When I met him I was happy to see he actually looked like his photographs. He said the same about me. He looked a little like a younger Kevin Spacey. Not necessarily my type, but I could work with it. Turns out he was an ER doctor (no complaints there) and conversation was easy to come by. He was easy to talk to, there were no awkward silences. I made jokes and laughed at his. Things seemed to be going well. Will had made plans to meet friends for dinner (a classic move, an “escape hatch” should the meeting be a failure – which I fully understood), so we wrapped it up after an hour and said we’d meet again.
After weeks of texting back and forth. It was nice to have a new male text buddy but seeing that a new texting friend wasn’t my end goal. I was eager to get the show on the road to see if there was any potential here. Now I should have pursued other dates to keep the pipeline full and not put my eggs in one basket, but there had been no other messages from men I found the least bit appealing.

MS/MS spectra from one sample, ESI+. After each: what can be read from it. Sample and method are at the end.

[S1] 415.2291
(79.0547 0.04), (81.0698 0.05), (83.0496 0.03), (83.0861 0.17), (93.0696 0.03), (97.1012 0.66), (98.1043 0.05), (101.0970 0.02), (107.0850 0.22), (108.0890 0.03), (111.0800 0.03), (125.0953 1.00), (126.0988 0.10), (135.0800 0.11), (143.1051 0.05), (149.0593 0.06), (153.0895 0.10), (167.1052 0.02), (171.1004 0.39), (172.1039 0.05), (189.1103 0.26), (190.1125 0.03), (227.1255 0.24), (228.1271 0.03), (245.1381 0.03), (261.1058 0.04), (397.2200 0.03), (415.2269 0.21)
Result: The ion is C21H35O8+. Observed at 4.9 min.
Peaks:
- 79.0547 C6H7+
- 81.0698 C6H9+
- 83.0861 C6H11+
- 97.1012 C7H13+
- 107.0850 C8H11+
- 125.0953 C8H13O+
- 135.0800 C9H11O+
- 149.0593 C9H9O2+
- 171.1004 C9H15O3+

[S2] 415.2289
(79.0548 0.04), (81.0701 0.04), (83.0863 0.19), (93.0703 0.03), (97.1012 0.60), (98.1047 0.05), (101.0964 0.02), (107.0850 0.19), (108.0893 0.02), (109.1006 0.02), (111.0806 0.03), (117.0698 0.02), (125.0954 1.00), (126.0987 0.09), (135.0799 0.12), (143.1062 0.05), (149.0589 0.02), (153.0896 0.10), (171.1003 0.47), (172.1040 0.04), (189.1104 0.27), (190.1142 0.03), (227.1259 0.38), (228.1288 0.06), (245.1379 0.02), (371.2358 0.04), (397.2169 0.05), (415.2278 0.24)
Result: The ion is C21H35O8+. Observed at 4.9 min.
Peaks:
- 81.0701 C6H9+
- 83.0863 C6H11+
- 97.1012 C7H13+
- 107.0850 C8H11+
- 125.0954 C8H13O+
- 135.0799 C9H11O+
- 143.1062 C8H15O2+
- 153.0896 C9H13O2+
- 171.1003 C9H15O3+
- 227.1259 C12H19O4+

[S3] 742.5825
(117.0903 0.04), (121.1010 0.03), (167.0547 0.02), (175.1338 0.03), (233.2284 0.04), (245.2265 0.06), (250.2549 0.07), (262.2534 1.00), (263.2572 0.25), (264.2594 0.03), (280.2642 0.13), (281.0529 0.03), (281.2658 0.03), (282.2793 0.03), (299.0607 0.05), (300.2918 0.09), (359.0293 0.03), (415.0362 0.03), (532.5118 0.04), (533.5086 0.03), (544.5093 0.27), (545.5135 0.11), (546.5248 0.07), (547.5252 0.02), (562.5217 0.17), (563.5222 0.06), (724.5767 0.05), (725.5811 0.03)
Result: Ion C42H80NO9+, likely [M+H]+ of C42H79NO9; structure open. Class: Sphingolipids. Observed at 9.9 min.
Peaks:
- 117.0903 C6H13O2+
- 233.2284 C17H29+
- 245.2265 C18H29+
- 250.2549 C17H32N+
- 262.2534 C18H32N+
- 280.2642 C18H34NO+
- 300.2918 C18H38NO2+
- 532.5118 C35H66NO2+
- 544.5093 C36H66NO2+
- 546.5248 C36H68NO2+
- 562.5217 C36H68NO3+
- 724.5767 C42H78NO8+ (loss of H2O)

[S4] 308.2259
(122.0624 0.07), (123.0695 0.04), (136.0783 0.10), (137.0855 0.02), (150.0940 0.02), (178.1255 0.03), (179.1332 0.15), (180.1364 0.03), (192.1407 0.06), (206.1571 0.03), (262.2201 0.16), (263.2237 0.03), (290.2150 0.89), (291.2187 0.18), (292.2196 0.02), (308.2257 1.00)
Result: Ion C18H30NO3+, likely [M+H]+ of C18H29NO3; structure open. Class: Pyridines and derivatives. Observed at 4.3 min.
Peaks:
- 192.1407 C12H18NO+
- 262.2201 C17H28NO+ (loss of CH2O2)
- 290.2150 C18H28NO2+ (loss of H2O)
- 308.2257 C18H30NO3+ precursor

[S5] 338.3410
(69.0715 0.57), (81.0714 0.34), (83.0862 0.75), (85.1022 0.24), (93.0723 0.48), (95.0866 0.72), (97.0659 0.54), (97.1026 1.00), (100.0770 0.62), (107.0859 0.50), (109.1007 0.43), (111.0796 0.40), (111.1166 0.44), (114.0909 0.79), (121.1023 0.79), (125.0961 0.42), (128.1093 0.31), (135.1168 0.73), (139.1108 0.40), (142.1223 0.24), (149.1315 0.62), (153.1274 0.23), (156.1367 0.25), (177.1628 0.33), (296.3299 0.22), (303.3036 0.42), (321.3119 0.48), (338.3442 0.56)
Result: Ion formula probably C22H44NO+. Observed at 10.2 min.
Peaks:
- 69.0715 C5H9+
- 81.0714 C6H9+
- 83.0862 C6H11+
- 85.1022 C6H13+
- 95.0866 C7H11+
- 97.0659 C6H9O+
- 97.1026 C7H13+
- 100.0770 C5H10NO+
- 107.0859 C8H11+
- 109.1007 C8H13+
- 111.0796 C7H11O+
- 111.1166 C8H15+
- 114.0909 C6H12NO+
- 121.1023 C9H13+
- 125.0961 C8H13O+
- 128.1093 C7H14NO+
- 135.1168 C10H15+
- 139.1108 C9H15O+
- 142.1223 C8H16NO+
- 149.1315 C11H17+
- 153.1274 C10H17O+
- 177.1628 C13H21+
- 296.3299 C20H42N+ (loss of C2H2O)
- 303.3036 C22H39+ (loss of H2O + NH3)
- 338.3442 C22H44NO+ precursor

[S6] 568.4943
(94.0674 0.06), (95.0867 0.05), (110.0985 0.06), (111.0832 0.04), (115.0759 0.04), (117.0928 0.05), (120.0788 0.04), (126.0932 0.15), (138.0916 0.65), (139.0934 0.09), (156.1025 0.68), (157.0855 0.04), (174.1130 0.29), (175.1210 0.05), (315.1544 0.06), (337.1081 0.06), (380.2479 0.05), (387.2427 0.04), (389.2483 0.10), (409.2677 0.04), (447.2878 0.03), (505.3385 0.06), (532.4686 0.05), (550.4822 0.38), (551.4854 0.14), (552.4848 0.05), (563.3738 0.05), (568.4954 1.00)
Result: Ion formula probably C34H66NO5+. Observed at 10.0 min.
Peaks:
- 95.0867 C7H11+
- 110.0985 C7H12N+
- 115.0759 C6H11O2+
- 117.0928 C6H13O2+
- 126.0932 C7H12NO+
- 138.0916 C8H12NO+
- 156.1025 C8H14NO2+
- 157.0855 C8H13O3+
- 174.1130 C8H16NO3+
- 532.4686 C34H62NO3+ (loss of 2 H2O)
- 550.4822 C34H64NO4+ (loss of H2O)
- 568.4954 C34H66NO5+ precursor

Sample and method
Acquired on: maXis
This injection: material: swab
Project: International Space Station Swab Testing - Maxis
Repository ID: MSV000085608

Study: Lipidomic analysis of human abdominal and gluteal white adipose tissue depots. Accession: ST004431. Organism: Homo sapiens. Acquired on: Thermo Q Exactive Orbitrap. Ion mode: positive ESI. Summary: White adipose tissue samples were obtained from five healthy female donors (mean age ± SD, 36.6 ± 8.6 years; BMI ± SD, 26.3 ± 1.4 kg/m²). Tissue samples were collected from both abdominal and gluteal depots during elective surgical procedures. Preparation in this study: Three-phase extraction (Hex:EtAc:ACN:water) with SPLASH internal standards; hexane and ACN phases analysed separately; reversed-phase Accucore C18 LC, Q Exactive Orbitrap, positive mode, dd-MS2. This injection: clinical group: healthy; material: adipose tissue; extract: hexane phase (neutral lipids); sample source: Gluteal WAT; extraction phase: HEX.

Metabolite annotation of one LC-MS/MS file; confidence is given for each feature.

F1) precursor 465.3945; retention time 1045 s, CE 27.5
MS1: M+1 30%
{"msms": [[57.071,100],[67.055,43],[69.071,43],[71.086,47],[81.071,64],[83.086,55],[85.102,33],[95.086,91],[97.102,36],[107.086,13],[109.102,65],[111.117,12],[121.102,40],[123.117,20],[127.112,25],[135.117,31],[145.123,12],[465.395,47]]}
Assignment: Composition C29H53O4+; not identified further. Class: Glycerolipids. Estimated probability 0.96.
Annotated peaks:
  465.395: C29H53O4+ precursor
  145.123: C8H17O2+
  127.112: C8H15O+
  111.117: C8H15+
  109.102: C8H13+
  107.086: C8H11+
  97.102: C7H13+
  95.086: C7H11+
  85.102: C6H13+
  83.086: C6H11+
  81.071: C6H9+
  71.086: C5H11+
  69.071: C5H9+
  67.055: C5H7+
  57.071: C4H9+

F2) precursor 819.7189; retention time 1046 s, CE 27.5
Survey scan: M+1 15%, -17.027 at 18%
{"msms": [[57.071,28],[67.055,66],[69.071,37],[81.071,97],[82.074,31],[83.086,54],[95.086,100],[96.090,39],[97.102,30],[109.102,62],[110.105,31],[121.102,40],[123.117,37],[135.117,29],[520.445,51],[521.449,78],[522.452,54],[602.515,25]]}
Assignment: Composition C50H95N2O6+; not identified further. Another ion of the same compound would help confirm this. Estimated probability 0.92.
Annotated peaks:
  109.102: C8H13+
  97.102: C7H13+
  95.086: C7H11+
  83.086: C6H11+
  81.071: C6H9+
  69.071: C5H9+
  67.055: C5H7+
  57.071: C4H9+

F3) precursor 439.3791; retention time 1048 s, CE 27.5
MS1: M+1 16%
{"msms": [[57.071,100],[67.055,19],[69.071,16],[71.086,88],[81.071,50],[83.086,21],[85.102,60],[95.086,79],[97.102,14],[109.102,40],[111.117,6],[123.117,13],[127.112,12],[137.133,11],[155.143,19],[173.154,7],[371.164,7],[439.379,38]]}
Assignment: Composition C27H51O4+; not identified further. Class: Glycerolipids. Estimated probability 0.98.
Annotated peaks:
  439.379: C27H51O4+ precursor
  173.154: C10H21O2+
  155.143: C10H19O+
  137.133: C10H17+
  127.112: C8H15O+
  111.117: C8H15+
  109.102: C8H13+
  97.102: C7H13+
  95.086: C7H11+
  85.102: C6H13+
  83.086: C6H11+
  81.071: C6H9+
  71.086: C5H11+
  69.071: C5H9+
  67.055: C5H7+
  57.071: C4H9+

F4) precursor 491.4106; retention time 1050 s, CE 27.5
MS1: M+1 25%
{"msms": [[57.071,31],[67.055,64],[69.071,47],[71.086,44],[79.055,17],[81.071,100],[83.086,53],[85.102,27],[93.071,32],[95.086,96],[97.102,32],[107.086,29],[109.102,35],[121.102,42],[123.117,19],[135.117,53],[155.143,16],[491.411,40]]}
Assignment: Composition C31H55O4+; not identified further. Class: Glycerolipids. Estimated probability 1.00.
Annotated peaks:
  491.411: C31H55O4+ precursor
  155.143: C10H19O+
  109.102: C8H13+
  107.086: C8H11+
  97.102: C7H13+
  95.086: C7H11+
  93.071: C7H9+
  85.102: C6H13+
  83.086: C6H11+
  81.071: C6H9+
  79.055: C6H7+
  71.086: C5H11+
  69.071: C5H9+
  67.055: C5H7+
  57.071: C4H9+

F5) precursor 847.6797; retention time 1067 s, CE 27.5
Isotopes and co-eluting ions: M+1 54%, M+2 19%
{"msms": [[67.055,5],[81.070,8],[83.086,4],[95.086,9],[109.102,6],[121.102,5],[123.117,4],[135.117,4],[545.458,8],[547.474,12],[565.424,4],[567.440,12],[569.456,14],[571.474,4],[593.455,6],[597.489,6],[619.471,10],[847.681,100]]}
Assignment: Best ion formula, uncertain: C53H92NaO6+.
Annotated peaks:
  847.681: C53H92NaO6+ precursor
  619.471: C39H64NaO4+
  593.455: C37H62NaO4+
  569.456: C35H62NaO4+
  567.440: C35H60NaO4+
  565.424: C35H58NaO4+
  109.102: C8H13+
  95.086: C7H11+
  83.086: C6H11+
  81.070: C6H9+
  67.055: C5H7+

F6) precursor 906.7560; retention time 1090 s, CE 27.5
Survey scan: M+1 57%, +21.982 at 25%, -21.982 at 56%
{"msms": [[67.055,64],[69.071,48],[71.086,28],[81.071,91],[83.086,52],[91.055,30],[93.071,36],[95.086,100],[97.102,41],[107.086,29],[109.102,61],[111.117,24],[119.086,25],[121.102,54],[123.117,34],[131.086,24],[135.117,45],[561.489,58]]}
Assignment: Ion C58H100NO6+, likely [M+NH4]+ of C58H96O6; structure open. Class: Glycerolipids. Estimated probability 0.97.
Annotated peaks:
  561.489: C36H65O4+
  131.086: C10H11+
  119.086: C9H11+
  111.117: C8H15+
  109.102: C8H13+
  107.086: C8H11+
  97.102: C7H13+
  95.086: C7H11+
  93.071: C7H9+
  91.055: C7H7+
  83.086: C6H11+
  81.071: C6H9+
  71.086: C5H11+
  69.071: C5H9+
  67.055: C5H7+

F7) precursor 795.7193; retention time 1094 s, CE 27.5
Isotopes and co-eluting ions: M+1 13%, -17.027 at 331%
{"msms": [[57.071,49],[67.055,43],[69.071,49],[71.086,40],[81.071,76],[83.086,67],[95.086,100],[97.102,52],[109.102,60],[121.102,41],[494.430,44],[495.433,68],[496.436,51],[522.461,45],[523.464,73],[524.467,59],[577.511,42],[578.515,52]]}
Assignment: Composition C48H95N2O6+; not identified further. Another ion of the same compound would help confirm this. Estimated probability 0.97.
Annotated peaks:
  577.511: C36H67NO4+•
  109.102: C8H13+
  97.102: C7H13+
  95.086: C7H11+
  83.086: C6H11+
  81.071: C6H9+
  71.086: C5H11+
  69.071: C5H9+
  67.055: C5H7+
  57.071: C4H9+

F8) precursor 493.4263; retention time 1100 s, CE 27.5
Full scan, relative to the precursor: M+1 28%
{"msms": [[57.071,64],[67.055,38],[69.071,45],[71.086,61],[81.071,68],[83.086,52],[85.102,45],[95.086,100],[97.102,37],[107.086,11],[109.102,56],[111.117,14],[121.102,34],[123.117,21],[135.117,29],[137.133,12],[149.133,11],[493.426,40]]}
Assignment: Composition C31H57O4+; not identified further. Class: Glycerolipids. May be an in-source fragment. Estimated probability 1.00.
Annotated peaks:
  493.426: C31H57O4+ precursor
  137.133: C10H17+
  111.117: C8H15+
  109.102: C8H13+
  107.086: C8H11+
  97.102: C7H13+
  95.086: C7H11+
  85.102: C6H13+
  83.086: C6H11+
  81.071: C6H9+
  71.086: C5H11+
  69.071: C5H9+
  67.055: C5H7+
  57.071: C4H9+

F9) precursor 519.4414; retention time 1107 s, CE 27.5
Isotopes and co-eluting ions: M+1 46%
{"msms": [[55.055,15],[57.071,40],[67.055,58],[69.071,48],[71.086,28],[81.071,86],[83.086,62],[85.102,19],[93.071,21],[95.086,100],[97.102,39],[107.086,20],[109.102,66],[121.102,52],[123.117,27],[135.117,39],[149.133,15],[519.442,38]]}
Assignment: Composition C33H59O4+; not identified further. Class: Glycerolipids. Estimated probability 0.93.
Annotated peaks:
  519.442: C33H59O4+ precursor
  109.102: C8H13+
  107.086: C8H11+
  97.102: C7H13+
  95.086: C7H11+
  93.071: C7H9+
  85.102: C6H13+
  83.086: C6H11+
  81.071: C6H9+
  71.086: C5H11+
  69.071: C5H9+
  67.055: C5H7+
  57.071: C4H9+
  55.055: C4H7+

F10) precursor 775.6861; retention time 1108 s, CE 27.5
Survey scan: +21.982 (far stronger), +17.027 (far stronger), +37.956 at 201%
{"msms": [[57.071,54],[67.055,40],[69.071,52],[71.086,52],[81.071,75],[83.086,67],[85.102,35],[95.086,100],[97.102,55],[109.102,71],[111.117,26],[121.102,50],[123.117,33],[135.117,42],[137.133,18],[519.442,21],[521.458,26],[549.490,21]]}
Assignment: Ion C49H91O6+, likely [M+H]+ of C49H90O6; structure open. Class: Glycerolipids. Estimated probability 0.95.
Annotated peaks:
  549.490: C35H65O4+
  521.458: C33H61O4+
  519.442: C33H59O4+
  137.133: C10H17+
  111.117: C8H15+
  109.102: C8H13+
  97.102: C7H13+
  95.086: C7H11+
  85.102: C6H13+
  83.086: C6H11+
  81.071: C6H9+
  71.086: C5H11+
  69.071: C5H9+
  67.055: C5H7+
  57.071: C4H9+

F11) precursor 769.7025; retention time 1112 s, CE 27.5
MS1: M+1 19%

Finally Will suggested I come over to his roof deck on a Sunday evening. We could hang out and he could play guitar. While I can’t say I was terribly excited at this prospect as a second date, I chalked it up to modern dating. A cheap date. No need to invest until he knew I was “worth” it. When I asked if there was anything I could bring (assuming he might have snacks or drinks), his response, “Not unless you want anything in particular” (read: there would be no rooftop spread).
I arrived at his building (in a very nice part of the Village – Greenwich Village and it wasn’t a rental I learned, thanks to StreetEasy.com) and we had a nice time swinging in his rooftop hammock, awaiting the sunset. I asked about his family, his job. He did not reciprocate. After a while we did exchange a rather innocent kiss, and he promptly begin scratching at his face and neck.